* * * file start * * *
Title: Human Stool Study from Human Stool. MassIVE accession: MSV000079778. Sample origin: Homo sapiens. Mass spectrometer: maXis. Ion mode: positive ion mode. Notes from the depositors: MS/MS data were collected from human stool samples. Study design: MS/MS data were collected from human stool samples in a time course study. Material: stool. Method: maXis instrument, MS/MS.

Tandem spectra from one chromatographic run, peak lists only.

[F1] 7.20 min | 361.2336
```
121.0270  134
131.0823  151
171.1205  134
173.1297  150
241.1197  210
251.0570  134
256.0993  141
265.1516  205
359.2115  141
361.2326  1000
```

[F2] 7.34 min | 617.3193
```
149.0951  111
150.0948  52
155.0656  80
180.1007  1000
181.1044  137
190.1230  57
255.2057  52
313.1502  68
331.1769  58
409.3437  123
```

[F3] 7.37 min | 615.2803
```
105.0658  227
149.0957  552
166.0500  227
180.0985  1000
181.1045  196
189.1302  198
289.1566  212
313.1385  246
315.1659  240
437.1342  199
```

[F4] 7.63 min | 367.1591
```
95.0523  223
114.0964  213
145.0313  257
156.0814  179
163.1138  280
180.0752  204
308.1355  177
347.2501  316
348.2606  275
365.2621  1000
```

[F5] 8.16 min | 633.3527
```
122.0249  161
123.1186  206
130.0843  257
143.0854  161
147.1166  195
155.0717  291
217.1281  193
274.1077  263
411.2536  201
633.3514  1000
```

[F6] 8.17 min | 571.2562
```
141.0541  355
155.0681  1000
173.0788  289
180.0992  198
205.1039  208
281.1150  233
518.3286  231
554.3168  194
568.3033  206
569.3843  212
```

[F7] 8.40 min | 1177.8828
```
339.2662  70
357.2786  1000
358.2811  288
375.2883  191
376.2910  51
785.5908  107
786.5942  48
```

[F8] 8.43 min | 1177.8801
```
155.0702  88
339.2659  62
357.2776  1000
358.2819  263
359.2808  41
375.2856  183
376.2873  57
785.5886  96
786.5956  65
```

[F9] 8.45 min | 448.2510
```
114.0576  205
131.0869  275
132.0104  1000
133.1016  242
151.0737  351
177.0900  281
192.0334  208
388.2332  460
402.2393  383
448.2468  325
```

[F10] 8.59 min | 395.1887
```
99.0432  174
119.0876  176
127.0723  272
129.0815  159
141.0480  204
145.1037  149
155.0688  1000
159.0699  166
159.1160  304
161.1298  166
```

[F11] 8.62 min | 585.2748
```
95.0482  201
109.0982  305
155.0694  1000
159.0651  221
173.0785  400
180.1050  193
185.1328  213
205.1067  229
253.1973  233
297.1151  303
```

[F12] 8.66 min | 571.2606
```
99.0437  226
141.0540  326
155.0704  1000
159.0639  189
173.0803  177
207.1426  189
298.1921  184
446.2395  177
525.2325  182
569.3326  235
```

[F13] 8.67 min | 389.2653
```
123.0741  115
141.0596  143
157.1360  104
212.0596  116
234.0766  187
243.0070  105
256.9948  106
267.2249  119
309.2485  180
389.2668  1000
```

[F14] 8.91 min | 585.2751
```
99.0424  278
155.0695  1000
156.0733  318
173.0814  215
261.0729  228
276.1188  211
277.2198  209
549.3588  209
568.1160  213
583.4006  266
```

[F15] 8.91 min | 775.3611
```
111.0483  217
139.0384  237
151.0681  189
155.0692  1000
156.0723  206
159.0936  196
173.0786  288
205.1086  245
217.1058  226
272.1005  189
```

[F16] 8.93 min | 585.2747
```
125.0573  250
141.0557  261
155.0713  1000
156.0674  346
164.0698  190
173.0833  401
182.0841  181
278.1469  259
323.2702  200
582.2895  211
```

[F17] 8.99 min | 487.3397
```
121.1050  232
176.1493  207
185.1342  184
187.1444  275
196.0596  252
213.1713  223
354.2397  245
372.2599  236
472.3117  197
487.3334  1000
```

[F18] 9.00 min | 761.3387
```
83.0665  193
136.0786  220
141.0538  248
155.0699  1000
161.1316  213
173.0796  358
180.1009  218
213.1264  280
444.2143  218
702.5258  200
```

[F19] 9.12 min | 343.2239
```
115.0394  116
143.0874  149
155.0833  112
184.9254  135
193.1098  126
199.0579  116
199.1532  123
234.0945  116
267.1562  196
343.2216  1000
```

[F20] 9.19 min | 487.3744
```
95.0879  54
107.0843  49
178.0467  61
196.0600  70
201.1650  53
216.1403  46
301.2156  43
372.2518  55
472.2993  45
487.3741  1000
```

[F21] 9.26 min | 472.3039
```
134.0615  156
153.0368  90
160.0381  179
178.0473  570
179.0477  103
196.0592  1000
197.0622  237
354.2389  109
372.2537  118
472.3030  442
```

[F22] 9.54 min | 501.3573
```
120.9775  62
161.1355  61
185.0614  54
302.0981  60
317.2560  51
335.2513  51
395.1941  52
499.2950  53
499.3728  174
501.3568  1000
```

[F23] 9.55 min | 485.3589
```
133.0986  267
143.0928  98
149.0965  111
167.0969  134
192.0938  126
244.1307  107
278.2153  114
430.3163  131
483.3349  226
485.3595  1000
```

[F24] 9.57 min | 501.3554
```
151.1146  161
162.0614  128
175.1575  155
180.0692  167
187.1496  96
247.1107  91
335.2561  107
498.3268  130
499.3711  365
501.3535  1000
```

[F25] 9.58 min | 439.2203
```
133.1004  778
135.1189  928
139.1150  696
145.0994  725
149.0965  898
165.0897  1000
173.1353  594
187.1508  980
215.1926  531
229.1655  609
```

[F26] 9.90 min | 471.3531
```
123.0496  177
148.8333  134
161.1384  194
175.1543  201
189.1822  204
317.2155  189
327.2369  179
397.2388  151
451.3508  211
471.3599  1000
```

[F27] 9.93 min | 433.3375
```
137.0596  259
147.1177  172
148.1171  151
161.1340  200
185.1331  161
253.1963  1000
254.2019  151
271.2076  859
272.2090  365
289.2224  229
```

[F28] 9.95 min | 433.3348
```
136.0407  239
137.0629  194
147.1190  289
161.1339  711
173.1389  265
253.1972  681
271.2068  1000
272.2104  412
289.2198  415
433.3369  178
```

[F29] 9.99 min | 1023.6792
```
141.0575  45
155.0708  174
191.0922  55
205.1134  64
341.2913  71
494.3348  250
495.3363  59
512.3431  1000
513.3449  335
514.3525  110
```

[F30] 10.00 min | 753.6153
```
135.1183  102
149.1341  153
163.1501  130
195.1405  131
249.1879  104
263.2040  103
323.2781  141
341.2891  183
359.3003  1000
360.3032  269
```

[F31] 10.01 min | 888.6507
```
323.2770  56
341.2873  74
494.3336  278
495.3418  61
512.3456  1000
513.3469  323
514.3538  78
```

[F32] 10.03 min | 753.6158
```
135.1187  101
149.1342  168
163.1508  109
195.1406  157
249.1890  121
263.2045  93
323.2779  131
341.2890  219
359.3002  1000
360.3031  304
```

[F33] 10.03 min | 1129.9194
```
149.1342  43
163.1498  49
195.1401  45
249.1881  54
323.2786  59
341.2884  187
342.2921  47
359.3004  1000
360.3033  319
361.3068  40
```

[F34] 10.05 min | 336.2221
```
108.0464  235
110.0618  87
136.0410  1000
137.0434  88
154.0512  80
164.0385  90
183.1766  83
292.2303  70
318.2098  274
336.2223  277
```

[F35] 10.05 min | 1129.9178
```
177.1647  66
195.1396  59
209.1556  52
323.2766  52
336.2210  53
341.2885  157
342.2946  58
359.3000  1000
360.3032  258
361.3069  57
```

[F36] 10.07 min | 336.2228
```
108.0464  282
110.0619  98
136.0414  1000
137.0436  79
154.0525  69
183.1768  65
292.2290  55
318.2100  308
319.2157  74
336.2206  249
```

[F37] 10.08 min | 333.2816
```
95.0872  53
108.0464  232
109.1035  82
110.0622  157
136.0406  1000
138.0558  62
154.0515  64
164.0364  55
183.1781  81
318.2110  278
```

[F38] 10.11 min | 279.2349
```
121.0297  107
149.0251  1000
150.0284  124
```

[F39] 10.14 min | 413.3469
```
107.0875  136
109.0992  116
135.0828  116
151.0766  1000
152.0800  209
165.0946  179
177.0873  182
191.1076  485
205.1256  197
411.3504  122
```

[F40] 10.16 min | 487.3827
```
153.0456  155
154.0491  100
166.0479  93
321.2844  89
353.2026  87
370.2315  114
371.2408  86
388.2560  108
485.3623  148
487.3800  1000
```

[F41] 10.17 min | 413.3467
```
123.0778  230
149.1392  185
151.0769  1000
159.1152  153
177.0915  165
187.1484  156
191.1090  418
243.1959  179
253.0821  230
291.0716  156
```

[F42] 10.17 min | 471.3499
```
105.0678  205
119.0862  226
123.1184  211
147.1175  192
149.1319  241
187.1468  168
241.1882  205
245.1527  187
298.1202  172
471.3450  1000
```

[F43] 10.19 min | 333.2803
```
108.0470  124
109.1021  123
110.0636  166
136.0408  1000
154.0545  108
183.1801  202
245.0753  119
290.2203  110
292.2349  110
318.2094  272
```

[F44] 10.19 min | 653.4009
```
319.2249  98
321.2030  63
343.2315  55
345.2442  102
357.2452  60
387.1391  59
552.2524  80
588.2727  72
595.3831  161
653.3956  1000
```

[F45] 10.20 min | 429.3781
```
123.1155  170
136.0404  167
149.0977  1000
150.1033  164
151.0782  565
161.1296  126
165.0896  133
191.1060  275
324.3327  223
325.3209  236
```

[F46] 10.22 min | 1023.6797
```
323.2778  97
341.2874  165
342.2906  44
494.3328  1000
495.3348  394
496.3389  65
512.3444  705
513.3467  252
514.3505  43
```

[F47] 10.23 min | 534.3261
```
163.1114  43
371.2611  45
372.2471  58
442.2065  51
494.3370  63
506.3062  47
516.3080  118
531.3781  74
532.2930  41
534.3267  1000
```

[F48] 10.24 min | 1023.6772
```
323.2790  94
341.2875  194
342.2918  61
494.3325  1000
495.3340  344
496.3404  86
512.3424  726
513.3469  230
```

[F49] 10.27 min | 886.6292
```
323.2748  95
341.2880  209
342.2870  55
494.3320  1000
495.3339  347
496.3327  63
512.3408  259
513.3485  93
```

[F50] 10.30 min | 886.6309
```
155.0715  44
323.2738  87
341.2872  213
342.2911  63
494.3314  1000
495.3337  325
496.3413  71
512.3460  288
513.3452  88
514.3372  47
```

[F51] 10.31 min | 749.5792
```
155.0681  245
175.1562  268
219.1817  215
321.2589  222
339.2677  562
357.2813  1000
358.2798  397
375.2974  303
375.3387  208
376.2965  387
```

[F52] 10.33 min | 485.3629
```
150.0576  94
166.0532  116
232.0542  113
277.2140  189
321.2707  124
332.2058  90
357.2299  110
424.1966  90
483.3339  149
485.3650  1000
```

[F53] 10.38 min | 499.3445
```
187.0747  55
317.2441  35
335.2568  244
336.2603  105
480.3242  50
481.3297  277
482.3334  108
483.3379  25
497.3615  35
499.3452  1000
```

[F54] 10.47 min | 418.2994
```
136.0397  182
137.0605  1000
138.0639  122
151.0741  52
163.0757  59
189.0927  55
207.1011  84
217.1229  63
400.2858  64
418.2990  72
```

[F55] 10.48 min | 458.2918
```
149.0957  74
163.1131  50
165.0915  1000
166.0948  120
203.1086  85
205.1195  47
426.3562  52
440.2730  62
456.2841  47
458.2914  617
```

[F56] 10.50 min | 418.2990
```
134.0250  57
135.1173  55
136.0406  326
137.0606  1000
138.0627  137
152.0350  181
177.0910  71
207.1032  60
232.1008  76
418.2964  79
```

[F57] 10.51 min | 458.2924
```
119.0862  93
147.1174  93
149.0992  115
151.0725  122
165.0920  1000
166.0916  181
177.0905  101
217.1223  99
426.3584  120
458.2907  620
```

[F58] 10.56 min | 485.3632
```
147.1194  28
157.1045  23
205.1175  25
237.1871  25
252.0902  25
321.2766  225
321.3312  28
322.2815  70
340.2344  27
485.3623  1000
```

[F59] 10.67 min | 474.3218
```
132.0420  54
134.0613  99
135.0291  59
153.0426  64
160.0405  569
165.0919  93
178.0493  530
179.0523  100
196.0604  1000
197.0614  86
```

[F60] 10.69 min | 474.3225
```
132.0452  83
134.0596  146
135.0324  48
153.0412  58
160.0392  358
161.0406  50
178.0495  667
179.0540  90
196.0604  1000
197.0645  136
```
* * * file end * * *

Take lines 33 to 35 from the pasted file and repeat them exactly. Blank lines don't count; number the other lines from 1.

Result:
166.0500  227
180.0985  1000
181.1045  196